Case study

Biochemistry student — Rebecca Downing

A year-long industry placement abroad can be a great way to deepen your knowledge, develop research skills and prepare you for a career in science, as Rebecca found out

Tell us about your course...

After studying biology, chemistry, maths and French at A-level, a degree in biochemistry at the University of Liverpool was my next step. I felt it would be a sufficiently general first year to then allow me to focus on my interests as my degree progressed.

I decided to incorporate a year in industry so that I could gain more research experience. The knowledge that I would be applying to major pharmaceutical companies during my second year was a real motivation to immerse myself in what biochemistry had to offer.

Once I had started my studies, the opportunity to carry out my industrial placement during my fourth year as opposed to my third year - as a way of gaining an MBiolSci rather than a BSc with a year in industry - was proposed to me.

I opted for the MBiolSci so that I could have the experience of my Bachelors thesis at university first, and then take this with me to an industrial placement and help realise my ambitions beyond my Masters.

The more opportunities you can get involved in to broaden your skills both inside and outside of the laboratory, the more this helps to equip you for the decisions you would like to make beyond your studies

What did you enjoy most and what were the biggest challenges?

I moved away from my home city, so I expanded my cultural awareness by meeting students of many nationalities. My first year studies provided me with a foundation in many scientific fields.

I defined my interests over the course of my degree, developing particular interests in DNA damage and repair and cancer-related topics, as these fitted with why I originally decided to study biochemistry. Understanding how and why a pathway may have been altered in a disease state compared to a normal state was one of the main reasons I pursued my degree.

To develop my awareness in other disciplines of science, I attended a plant science summer school, thus engaging in a different area of science and learning new things. I also worked as an activity leader for a summer camp for French students in England, maintaining my interest in foreign languages.

After my second year, I did an eight-week summer research placement at Aston University. My project was about solubilising and purifying membrane proteins and the research I carried out resulted in a publication.

As for challenges, I came to the university without any of my friends, and this meant building an entirely new support network. However, now I see this was a fantastic way to get involved in different activities and meet people in different places, forming many strong friendships.

Explain a bit more about your time abroad…

The opportunity to spend a year at Novartis in Basel was certainly an unforgettable and invaluable experience for me. I enriched myself culturally, socially and academically. I worked in the laboratory on a daily basis, and I was involved in the development of a new assay (or scientific method of analysis) for genotoxicity testing.

The Pig-A assay measures gene mutation and it is anticipated that this assay will overcome the limitations of existing assays, once validated. My role was to contribute to this validation effort and I was also involved in the development of an in vitro version of the assay.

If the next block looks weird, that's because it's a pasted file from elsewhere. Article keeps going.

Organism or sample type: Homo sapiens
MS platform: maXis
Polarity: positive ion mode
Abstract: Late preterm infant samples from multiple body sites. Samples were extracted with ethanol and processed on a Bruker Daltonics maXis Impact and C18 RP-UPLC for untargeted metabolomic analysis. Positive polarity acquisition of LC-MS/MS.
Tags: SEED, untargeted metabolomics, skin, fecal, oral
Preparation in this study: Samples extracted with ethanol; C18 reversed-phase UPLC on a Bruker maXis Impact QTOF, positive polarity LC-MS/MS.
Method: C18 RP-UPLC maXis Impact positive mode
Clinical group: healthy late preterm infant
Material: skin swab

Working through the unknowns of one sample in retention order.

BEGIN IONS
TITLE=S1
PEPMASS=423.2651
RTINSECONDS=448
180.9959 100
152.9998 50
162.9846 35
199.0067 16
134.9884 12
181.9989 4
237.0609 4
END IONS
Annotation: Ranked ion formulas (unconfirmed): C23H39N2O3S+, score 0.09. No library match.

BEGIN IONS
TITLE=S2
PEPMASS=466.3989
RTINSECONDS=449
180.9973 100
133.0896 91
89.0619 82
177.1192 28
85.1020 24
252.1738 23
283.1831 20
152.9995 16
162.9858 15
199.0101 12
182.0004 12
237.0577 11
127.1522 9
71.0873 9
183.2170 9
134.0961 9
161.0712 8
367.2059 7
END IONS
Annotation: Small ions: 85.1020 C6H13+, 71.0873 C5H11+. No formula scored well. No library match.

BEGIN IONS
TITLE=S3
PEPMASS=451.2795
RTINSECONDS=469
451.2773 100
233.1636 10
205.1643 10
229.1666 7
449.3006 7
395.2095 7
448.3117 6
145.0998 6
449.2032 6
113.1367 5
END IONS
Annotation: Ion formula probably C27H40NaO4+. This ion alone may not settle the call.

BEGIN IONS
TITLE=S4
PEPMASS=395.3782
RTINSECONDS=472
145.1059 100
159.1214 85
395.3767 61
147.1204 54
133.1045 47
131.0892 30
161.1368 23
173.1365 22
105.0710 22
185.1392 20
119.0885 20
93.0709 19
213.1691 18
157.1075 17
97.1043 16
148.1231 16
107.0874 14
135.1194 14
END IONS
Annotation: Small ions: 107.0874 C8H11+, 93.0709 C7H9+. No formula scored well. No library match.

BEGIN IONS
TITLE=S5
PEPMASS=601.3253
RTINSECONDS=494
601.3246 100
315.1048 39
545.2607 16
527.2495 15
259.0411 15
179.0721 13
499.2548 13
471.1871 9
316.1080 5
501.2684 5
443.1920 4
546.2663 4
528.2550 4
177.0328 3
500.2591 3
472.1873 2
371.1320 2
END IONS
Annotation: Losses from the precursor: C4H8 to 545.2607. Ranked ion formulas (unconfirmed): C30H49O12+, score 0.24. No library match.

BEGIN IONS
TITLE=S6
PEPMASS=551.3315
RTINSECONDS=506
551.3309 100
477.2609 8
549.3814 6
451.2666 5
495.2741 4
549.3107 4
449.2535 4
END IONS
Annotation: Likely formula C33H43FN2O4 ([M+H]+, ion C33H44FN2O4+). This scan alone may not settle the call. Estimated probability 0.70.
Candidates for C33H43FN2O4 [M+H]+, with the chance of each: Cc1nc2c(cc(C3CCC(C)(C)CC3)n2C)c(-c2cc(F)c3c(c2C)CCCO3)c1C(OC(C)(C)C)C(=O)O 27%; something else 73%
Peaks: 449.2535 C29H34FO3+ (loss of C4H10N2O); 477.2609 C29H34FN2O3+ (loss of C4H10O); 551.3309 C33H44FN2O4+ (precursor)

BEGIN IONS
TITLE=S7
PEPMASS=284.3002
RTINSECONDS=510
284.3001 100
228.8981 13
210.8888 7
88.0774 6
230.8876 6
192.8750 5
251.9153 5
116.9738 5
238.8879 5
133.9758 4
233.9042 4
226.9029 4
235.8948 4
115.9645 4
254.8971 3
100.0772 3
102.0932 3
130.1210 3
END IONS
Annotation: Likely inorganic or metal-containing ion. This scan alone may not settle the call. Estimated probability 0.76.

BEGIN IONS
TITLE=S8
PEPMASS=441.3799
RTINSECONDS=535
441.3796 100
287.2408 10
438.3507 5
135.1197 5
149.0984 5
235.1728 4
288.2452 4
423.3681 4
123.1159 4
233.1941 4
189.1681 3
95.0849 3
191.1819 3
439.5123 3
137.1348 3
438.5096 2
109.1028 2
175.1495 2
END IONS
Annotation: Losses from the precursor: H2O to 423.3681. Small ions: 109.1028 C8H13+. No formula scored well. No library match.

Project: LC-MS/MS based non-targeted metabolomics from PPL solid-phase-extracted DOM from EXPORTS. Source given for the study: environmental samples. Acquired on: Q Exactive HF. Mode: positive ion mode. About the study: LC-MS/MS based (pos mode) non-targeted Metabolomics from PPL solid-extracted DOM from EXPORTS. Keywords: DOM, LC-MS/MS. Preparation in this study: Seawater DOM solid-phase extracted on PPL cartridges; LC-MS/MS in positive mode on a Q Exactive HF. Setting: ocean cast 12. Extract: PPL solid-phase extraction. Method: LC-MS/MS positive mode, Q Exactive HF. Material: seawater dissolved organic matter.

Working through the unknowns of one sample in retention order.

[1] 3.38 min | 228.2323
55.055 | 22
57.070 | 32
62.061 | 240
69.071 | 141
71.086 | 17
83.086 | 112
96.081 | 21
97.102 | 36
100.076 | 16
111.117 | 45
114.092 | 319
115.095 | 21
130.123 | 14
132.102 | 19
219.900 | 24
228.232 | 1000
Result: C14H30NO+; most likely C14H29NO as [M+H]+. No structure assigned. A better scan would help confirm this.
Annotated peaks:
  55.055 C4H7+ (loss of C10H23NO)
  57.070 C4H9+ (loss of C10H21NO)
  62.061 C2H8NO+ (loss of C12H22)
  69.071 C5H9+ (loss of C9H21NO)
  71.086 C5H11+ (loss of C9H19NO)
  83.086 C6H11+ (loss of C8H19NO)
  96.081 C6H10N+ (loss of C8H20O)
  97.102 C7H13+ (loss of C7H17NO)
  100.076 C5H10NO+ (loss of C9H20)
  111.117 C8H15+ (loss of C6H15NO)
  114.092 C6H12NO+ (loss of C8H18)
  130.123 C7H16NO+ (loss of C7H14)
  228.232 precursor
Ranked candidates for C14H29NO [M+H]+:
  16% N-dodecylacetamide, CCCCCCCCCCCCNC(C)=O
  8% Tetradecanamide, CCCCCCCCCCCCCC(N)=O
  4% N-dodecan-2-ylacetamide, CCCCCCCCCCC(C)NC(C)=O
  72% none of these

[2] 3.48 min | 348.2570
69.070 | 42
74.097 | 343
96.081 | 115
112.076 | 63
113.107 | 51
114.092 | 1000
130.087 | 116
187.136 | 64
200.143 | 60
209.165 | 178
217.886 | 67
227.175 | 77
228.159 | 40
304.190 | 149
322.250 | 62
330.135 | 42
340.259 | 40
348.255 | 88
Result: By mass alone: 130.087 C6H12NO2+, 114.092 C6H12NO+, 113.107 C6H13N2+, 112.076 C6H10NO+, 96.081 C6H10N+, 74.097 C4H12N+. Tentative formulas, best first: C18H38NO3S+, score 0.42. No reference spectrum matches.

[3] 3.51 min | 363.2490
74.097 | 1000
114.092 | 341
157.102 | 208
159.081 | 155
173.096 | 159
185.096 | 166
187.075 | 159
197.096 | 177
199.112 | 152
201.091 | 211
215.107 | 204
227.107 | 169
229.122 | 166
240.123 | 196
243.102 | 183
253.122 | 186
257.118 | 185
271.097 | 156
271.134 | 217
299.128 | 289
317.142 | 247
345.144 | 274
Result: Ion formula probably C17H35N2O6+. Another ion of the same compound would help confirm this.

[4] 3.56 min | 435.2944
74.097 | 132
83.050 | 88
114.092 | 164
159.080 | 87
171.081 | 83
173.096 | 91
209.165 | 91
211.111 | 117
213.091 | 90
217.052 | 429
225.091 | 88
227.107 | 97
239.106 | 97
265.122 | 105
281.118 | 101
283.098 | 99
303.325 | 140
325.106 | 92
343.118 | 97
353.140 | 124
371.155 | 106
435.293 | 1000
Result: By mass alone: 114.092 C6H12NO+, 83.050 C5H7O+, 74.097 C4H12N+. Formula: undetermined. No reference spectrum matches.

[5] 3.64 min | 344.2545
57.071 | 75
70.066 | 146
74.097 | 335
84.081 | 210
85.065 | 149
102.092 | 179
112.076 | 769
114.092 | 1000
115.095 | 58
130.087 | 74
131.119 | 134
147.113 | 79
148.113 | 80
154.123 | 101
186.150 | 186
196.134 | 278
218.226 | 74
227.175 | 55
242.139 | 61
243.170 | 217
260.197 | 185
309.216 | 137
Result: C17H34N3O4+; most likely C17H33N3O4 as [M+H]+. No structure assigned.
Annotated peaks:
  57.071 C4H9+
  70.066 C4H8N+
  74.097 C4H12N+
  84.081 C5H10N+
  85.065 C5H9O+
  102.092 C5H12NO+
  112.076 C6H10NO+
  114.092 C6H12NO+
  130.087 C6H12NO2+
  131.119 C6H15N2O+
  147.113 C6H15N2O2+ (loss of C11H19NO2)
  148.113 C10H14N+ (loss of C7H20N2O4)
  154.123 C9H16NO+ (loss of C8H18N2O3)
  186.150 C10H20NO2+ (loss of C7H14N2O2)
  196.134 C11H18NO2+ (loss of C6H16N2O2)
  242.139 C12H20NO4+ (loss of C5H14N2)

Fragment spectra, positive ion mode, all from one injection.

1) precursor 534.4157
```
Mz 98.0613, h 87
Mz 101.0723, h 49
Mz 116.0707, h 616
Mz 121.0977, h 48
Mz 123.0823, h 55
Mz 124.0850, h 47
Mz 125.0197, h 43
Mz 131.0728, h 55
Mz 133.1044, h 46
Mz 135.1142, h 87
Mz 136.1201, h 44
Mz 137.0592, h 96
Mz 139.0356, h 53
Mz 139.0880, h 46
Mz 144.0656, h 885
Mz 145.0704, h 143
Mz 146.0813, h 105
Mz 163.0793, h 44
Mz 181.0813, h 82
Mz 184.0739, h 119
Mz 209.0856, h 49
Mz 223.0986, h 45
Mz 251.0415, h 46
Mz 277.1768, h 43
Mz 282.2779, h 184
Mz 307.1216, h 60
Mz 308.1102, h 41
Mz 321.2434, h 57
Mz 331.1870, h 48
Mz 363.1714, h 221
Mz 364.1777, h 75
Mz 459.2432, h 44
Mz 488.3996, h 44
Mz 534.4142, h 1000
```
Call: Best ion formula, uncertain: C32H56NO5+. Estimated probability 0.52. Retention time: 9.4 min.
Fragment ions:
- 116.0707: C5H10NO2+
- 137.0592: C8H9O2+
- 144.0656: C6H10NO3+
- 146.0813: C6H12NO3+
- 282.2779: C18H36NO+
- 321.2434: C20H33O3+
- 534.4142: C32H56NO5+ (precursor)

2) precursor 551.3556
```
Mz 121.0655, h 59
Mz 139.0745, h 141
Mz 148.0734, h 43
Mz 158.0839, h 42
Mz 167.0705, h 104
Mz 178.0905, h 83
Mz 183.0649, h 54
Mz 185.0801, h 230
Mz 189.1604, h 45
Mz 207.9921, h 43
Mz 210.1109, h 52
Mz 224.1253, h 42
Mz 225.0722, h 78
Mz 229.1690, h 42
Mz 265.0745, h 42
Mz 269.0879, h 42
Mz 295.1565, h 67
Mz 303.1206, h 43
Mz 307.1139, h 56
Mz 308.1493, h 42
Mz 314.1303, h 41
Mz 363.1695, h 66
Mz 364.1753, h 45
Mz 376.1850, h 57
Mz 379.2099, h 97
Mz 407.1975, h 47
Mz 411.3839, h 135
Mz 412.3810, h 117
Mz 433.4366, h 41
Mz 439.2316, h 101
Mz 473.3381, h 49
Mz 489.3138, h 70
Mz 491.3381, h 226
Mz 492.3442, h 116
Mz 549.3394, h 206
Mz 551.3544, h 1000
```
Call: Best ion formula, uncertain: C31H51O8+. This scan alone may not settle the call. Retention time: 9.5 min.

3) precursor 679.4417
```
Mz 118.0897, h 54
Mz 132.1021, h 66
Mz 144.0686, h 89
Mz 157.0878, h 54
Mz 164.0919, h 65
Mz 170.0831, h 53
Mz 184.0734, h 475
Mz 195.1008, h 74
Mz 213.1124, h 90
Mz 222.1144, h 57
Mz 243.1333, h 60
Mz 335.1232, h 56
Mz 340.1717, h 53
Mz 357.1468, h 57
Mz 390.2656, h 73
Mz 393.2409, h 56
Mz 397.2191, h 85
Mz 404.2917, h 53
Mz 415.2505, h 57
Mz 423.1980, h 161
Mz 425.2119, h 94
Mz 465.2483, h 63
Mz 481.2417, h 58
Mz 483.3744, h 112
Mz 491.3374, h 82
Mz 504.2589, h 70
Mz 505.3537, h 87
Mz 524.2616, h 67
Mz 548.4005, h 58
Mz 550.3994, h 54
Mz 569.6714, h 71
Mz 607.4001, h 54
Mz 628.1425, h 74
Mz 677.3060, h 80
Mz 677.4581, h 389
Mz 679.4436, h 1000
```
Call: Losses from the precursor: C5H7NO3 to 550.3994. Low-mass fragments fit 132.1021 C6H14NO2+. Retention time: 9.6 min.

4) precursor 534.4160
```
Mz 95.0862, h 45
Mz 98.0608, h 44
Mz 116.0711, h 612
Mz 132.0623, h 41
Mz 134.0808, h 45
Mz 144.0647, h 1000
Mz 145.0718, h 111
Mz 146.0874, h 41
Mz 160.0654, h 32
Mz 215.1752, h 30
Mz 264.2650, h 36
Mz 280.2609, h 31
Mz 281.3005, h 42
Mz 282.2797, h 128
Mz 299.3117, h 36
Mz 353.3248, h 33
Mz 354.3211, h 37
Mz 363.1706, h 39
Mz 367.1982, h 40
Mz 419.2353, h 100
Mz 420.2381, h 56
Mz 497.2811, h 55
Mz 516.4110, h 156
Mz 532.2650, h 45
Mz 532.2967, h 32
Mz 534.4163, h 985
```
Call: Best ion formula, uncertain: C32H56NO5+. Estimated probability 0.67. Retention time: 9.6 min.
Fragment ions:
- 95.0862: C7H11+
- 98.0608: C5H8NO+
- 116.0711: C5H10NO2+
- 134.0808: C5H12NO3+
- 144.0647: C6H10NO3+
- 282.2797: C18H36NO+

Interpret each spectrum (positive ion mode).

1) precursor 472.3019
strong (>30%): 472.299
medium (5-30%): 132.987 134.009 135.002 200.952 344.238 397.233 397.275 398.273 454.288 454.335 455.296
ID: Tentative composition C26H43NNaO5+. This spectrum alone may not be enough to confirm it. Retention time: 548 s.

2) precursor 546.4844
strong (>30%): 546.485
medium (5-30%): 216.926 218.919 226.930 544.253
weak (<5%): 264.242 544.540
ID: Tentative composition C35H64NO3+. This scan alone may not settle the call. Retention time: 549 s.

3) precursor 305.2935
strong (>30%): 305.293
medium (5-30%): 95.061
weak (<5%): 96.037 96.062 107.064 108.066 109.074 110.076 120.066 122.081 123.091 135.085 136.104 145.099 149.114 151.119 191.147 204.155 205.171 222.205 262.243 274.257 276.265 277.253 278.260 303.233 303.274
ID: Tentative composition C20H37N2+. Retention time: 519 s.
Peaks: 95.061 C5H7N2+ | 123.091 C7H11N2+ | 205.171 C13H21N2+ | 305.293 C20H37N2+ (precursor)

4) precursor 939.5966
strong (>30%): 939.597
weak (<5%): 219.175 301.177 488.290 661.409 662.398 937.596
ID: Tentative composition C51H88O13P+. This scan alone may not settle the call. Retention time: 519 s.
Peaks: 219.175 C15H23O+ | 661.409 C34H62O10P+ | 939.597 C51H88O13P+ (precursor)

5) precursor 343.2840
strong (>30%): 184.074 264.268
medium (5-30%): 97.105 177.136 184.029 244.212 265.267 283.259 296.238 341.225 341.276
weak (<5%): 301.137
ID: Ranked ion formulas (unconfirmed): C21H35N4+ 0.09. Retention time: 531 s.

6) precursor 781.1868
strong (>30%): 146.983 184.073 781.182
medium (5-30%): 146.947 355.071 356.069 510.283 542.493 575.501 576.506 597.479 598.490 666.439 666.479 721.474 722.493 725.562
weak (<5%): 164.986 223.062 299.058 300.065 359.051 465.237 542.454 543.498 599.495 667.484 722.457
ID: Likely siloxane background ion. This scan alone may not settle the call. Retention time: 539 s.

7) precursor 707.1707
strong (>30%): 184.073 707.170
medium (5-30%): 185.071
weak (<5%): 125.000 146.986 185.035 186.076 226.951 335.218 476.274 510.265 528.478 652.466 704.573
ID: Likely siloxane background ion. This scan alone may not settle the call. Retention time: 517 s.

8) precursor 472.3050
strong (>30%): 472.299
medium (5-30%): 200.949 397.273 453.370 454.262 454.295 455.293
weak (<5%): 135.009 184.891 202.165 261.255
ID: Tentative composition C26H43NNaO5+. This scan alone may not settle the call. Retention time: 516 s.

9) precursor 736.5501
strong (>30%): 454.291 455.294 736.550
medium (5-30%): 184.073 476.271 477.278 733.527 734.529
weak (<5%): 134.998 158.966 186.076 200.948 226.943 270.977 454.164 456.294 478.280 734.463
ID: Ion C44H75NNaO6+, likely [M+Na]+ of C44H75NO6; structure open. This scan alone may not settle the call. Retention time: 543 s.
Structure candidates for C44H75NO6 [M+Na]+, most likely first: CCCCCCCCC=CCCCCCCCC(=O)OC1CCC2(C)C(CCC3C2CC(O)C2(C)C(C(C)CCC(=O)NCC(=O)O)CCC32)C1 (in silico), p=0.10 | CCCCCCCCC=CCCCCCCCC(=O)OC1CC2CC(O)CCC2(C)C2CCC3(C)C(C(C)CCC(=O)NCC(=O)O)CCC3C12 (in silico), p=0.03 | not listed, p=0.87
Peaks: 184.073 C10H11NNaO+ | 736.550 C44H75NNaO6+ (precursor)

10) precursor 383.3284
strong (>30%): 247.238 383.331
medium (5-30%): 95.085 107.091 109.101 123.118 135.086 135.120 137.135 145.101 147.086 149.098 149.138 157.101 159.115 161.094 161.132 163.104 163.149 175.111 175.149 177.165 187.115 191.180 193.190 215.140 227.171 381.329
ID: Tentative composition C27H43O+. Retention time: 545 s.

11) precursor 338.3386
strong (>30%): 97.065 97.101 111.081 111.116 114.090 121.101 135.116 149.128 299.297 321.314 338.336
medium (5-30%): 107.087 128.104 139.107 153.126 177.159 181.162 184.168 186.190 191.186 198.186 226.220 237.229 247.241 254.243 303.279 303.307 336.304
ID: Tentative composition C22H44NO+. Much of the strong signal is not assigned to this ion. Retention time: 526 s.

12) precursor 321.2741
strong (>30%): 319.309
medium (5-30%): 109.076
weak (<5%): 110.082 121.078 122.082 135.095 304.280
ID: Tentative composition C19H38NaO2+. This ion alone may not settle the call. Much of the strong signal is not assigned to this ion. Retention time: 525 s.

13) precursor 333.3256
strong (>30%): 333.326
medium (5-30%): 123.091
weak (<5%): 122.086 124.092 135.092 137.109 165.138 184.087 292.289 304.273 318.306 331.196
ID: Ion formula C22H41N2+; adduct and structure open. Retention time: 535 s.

I improved my laboratory skills and began shaping my scientific career. I found a good balance between completing my Novartis and Masters work because Novartis operates with flexitime. My boss and the team were extremely welcoming, enabling me to benefit from the dynamic and innovative environment.

The data I obtained was used to start writing publications and I was involved in producing these.

I lived in three student residences over the year, coming into contact with University of Basel students and Novartis interns. This opened me up to more cultures and by adapting my way of life to the way of life in Switzerland, my character grew more.

Basel is ideally located to travel around Switzerland, France and Germany. I also enjoyed festivals and new sports such as water skiing.

How have your studies informed your career plans?

During my time at Novartis, I consolidated my ambitions beyond my Masters degree. Through discussions with other Novartis associates, I was fortunate to secure a one-month summer research placement at the Institut de Génétique Moléculaire de Montpellier, after finishing my Masters degree.

I feel it is fantastic to be able to join as many laboratories as possible to learn new things and exchange knowledge. I always knew I wanted to do a PhD to combine my interests in DNA damage and repair and cancer-related topics.

At university, I had many lectures about breast cancer, and I became very interested in learning more about this type of cancer and potential treatment options too. So when a position at Barts Cancer Institute in London presented itself, on the subject of breast cancer and Herceptin treatment in a group that also has links to DNA damage and repair and other cancer research, I knew this was the PhD I wanted to pursue.

I was invited for interview and I was offered the position shortly afterwards, to start in September 2015.

Do you have any advice for others?

My main advice would be that experience is essential. The more opportunities you can get involved in to broaden your skills both inside and outside of the laboratory, the more this helps to equip you for the decisions you would like to make beyond your studies.

A career in science is one where you can learn all the time, and where you can work in many environments.